#RussianMarch: National holiday hijacked by nationalists

A group of ultra-nationalists on the outskirts of Moscow on November 4 2013, National Unity Day

A Russian national holiday on Monday - meant to heal the rifts of the Soviet era - has instead seen far-right extremists stoking a controversial online campaign.

This is surely not what President Vladimir Putin had in mind. Back in 2005, he replaced the old public holiday commemorating Russia's 1917 revolution - which reminded many people of the painful divisions of the Soviet years - with a new National Unity Day.

The new holiday hasn't been a complete success, however. According to polls, a third of Russians don't really know what it's meant to celebrate (the expulsion of Polish-Lithuanian occupiers from Moscow in 1612). On top of that, the holiday has become synonymous with ultra-nationalist marches in Moscow and other cities, in which neo-Nazi symbols such as swastikas are brandished and where minorities have been attacked.

Monday's marches were not larger than in earlier years, but they brought with them a growing campaign on social media. The Russian social network Vkontakte had dozens of online communities promoting the Russian March, and the topic was trending on Russian Twitter on Monday morning. "The nationalists have stolen this holiday from the government," claimed one Moscow-based user contacted by the BBC, Artem Chernyshov. The march, he said, is a "demonstration of the unity of white people", rather than something meant to demonise minorities - adding that social media is an excellent "propaganda tool" for nationalists.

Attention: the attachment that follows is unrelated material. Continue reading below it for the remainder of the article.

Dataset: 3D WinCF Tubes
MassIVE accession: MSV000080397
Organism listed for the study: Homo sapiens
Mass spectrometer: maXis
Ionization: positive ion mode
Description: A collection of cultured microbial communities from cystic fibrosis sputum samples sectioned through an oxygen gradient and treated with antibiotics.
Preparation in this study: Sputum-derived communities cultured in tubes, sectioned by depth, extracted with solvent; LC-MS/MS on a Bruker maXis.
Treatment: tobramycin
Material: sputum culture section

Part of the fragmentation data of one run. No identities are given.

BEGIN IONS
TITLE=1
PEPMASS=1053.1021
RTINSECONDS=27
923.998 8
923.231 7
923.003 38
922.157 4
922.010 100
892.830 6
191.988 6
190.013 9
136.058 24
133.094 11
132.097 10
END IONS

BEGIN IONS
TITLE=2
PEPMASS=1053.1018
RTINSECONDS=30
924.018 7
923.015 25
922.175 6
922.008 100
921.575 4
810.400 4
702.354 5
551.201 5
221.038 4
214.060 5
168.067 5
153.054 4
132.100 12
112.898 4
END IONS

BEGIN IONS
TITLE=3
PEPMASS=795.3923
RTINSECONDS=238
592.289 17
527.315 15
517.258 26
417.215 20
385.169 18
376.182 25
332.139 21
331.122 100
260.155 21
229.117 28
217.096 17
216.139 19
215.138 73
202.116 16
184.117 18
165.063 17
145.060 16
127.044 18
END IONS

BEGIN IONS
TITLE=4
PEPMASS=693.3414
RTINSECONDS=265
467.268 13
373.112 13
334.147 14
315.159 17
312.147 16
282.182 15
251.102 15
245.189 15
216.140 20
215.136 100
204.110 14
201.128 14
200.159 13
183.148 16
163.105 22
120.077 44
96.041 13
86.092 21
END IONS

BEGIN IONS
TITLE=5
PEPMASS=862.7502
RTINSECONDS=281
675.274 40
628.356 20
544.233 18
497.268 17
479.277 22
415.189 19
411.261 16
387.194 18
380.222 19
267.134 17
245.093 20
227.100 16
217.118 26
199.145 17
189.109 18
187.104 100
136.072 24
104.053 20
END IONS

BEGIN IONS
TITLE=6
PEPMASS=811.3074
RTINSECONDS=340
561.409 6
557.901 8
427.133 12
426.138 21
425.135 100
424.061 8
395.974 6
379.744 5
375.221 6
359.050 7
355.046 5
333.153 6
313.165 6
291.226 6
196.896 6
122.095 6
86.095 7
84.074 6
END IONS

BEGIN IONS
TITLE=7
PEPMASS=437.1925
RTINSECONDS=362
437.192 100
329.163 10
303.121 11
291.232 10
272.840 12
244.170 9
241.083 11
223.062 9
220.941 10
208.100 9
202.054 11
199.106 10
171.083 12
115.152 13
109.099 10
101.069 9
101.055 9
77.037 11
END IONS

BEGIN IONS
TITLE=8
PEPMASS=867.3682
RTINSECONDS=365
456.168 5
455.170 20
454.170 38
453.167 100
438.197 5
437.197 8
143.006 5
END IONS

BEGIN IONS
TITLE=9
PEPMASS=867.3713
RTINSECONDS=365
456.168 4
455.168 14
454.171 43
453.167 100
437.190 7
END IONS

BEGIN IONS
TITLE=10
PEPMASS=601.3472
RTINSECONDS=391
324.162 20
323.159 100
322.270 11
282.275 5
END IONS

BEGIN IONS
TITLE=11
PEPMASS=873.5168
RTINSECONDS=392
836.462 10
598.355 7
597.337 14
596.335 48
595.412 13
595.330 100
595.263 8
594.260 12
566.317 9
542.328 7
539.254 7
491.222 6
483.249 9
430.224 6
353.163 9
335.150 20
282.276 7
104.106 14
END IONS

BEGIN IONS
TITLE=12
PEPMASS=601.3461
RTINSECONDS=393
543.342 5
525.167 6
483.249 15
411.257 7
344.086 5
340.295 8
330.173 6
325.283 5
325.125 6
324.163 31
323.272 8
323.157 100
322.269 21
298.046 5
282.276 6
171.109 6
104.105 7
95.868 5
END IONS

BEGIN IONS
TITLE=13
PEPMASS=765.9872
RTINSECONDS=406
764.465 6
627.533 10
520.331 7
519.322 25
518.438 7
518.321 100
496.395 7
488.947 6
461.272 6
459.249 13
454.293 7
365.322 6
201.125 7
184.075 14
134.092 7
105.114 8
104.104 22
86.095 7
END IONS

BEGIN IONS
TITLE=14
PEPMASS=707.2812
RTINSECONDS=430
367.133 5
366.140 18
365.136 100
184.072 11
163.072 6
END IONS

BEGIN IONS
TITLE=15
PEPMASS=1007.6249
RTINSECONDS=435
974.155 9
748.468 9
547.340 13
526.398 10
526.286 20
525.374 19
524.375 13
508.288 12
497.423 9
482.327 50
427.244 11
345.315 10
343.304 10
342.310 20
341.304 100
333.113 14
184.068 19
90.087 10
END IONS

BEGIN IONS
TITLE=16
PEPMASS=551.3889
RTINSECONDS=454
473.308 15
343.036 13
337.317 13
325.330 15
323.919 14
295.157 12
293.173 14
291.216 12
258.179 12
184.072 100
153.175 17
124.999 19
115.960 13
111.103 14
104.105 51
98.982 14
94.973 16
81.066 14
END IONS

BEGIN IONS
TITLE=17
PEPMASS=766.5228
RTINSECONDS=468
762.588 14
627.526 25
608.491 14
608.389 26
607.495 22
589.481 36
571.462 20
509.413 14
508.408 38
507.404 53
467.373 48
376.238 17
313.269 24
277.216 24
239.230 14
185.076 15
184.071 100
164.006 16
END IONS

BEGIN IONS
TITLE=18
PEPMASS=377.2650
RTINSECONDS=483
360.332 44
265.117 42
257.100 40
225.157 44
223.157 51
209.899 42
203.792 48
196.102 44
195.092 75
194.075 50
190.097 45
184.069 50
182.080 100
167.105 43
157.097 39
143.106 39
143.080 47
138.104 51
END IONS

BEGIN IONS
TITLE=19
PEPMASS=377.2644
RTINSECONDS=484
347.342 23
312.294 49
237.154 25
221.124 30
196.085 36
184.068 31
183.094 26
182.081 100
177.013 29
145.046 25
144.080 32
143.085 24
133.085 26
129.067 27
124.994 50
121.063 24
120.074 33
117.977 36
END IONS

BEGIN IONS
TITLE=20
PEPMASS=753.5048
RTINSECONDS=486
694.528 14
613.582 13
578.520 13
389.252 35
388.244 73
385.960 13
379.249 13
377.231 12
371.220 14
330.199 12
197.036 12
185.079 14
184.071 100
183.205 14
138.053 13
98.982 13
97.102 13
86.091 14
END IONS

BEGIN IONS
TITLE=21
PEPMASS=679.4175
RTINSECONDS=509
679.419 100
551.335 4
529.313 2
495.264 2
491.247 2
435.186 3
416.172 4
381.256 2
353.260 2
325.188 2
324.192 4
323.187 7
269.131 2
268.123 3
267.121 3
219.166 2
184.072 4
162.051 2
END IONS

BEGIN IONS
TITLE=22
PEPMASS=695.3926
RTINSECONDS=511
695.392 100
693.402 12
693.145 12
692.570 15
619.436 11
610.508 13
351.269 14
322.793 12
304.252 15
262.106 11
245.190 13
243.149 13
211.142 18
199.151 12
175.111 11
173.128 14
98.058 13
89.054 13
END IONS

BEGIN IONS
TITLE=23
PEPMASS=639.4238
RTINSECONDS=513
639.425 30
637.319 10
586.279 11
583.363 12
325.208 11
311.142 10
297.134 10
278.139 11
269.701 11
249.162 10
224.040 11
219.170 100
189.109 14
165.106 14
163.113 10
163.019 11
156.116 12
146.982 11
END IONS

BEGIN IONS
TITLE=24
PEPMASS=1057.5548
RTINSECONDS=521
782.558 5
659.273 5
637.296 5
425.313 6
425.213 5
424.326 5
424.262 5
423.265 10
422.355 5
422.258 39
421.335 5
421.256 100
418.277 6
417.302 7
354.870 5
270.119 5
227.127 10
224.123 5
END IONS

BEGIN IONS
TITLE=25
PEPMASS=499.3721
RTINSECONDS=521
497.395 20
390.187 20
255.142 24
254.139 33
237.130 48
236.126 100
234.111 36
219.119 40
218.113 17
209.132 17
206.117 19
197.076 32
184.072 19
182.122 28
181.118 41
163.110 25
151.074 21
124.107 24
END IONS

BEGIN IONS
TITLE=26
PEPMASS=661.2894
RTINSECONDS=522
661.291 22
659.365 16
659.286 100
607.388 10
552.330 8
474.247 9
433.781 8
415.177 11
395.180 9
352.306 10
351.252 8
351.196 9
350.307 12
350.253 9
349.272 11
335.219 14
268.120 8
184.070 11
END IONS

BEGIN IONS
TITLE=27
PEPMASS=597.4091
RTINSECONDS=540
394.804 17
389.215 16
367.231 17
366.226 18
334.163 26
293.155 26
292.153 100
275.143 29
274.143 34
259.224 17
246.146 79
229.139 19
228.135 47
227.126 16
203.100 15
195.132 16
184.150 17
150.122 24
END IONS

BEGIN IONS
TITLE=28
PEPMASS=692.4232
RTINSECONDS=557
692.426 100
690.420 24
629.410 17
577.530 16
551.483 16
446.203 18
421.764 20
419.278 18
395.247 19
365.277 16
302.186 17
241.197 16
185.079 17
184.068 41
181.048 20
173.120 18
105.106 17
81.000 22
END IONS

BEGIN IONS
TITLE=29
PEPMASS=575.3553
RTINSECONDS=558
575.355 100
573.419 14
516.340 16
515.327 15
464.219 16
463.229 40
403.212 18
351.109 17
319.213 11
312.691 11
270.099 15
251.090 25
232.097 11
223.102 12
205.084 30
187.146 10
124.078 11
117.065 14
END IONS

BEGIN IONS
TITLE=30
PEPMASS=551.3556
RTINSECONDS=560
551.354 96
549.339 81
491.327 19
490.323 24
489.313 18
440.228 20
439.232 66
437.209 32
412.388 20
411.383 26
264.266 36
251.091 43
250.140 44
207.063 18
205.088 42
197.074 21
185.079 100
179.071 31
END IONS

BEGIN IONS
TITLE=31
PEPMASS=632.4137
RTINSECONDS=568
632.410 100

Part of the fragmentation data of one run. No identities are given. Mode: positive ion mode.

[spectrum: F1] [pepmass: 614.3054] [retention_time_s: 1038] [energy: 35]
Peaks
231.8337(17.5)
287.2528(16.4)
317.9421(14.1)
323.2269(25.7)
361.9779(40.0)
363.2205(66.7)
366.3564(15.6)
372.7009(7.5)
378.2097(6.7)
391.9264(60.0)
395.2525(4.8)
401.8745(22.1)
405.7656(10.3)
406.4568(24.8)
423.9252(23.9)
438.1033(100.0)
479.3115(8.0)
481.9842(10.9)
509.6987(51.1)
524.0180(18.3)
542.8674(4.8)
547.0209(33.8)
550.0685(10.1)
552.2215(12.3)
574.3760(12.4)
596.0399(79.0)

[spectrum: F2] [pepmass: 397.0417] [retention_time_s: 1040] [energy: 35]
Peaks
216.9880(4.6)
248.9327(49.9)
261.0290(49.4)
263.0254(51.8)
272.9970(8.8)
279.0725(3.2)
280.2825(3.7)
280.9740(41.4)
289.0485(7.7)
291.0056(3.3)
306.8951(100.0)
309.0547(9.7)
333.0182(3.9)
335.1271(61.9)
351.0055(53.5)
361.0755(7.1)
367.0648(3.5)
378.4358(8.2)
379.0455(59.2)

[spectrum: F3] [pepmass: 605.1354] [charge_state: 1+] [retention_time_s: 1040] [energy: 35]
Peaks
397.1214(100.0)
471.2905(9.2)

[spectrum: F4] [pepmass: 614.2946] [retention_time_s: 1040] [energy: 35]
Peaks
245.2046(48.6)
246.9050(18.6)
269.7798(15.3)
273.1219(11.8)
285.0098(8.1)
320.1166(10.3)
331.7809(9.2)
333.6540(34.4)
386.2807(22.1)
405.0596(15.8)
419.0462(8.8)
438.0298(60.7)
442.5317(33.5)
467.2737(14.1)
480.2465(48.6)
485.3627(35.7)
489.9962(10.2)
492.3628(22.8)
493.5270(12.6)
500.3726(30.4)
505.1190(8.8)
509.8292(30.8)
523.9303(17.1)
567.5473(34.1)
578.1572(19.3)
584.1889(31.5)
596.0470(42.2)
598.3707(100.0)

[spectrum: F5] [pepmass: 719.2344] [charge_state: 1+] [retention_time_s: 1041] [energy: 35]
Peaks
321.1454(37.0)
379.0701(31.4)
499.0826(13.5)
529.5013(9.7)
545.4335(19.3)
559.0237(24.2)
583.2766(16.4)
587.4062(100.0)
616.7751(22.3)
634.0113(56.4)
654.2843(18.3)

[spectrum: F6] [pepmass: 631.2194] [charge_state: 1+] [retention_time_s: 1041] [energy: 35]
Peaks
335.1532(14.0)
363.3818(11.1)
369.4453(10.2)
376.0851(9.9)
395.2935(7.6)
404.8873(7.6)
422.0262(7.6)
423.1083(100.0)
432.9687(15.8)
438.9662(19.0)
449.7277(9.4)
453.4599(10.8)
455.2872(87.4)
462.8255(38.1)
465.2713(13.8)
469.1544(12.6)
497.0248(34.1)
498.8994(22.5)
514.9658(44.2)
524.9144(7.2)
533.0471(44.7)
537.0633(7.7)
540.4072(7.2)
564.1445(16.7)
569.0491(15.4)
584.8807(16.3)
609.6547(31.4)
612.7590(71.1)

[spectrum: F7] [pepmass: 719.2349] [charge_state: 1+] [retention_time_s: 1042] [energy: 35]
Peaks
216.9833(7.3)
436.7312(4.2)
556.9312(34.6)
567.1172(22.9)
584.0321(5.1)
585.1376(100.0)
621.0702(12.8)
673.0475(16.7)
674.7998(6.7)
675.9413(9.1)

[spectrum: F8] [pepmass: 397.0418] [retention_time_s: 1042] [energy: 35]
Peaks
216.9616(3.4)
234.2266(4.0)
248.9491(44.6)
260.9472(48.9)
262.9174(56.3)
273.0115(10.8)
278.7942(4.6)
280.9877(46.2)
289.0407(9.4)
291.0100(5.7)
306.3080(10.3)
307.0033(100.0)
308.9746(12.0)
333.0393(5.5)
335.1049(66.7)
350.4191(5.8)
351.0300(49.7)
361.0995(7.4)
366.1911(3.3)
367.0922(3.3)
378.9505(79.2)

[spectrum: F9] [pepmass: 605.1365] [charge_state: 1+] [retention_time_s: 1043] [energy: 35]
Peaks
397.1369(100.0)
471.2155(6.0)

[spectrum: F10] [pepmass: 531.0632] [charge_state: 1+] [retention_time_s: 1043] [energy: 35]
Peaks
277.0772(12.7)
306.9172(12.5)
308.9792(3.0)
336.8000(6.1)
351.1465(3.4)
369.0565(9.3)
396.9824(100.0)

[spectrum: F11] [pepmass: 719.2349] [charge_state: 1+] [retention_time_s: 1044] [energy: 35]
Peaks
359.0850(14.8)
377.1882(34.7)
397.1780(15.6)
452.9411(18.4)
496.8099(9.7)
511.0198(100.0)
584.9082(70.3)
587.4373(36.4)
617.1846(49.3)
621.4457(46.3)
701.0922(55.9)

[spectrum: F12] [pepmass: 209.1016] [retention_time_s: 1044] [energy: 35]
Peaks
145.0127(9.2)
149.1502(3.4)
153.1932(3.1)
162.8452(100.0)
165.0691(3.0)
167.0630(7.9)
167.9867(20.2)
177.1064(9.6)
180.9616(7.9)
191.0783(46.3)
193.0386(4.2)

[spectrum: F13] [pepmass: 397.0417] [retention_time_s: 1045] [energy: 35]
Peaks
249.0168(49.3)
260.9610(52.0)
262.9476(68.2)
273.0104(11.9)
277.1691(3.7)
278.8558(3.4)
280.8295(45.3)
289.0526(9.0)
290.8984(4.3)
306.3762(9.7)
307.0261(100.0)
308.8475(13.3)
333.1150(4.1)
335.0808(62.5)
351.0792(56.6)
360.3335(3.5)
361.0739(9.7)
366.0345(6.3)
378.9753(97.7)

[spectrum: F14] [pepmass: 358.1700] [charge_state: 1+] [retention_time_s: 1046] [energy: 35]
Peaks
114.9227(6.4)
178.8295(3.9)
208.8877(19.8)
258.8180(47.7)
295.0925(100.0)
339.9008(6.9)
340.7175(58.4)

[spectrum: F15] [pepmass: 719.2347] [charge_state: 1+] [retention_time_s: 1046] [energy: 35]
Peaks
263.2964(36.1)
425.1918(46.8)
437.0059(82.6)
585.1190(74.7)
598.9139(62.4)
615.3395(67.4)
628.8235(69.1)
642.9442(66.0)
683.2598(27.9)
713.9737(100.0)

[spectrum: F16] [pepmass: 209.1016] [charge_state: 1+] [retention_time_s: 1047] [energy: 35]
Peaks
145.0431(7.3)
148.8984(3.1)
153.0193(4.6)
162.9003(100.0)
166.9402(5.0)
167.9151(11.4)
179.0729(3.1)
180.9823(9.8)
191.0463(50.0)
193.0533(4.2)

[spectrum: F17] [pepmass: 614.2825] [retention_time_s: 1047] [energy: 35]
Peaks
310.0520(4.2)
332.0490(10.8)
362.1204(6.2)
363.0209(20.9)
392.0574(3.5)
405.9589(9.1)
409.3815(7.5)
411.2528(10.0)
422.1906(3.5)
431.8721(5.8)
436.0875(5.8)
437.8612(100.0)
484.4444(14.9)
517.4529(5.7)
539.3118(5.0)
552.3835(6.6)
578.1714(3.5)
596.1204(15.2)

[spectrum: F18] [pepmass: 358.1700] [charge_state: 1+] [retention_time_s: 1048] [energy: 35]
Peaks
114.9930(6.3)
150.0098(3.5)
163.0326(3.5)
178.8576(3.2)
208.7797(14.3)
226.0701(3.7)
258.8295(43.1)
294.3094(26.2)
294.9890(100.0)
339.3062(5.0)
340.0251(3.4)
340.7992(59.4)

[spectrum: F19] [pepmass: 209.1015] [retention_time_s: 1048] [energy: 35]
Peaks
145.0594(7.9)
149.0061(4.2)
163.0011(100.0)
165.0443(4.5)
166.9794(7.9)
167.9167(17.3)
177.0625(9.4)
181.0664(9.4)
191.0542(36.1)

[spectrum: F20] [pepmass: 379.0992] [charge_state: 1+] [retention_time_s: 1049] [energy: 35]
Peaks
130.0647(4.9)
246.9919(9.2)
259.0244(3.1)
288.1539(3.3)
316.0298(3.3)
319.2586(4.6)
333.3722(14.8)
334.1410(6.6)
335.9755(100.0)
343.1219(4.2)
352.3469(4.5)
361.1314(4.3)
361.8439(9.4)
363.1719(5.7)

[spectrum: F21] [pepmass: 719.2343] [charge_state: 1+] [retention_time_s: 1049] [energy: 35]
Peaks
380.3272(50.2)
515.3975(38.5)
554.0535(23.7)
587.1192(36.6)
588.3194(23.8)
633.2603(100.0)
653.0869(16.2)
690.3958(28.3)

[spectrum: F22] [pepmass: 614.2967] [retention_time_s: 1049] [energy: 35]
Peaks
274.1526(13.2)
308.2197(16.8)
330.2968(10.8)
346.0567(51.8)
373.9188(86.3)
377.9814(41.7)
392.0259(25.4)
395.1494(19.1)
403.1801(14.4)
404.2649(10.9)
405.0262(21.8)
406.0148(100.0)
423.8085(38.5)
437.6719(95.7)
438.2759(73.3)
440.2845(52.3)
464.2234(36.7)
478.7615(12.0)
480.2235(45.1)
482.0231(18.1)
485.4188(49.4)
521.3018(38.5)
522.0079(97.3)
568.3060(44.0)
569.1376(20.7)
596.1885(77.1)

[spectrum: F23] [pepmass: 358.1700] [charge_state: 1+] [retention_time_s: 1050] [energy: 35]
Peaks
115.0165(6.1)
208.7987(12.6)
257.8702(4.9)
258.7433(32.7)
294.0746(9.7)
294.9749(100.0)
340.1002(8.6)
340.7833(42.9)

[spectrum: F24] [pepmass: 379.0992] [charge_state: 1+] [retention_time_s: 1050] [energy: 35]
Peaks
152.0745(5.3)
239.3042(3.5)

As Monday progressed, Russia's nationalists also seemed to use social media to attack Alexei Navalny, the anti-corruption blogger who has emerged as a key opponent of President Putin. A new hashtag was being used, #NavalnyGotScared.

Why did they target him? Despite his popularity with Russia's liberals, Navalny has strong nationalist leanings and has attended these marches in the past. In a widely shared blog post on Monday morning, he urged his supporters to march but said he would stay away in case he was photographed with school children doing Nazi salutes.

The tweets against Navalny seem to be highly organised so it is quite possible that there is an orchestrated campaign against him by his opponents in the government, says Vitaliy Shevchenko of BBC Monitoring. Whatever the case, the entire episode shows division in Russia despite it being National Unity Day. "Something that was supposed to unite Russians is antagonising them even more," he says.

Reporting by Mukul Devichand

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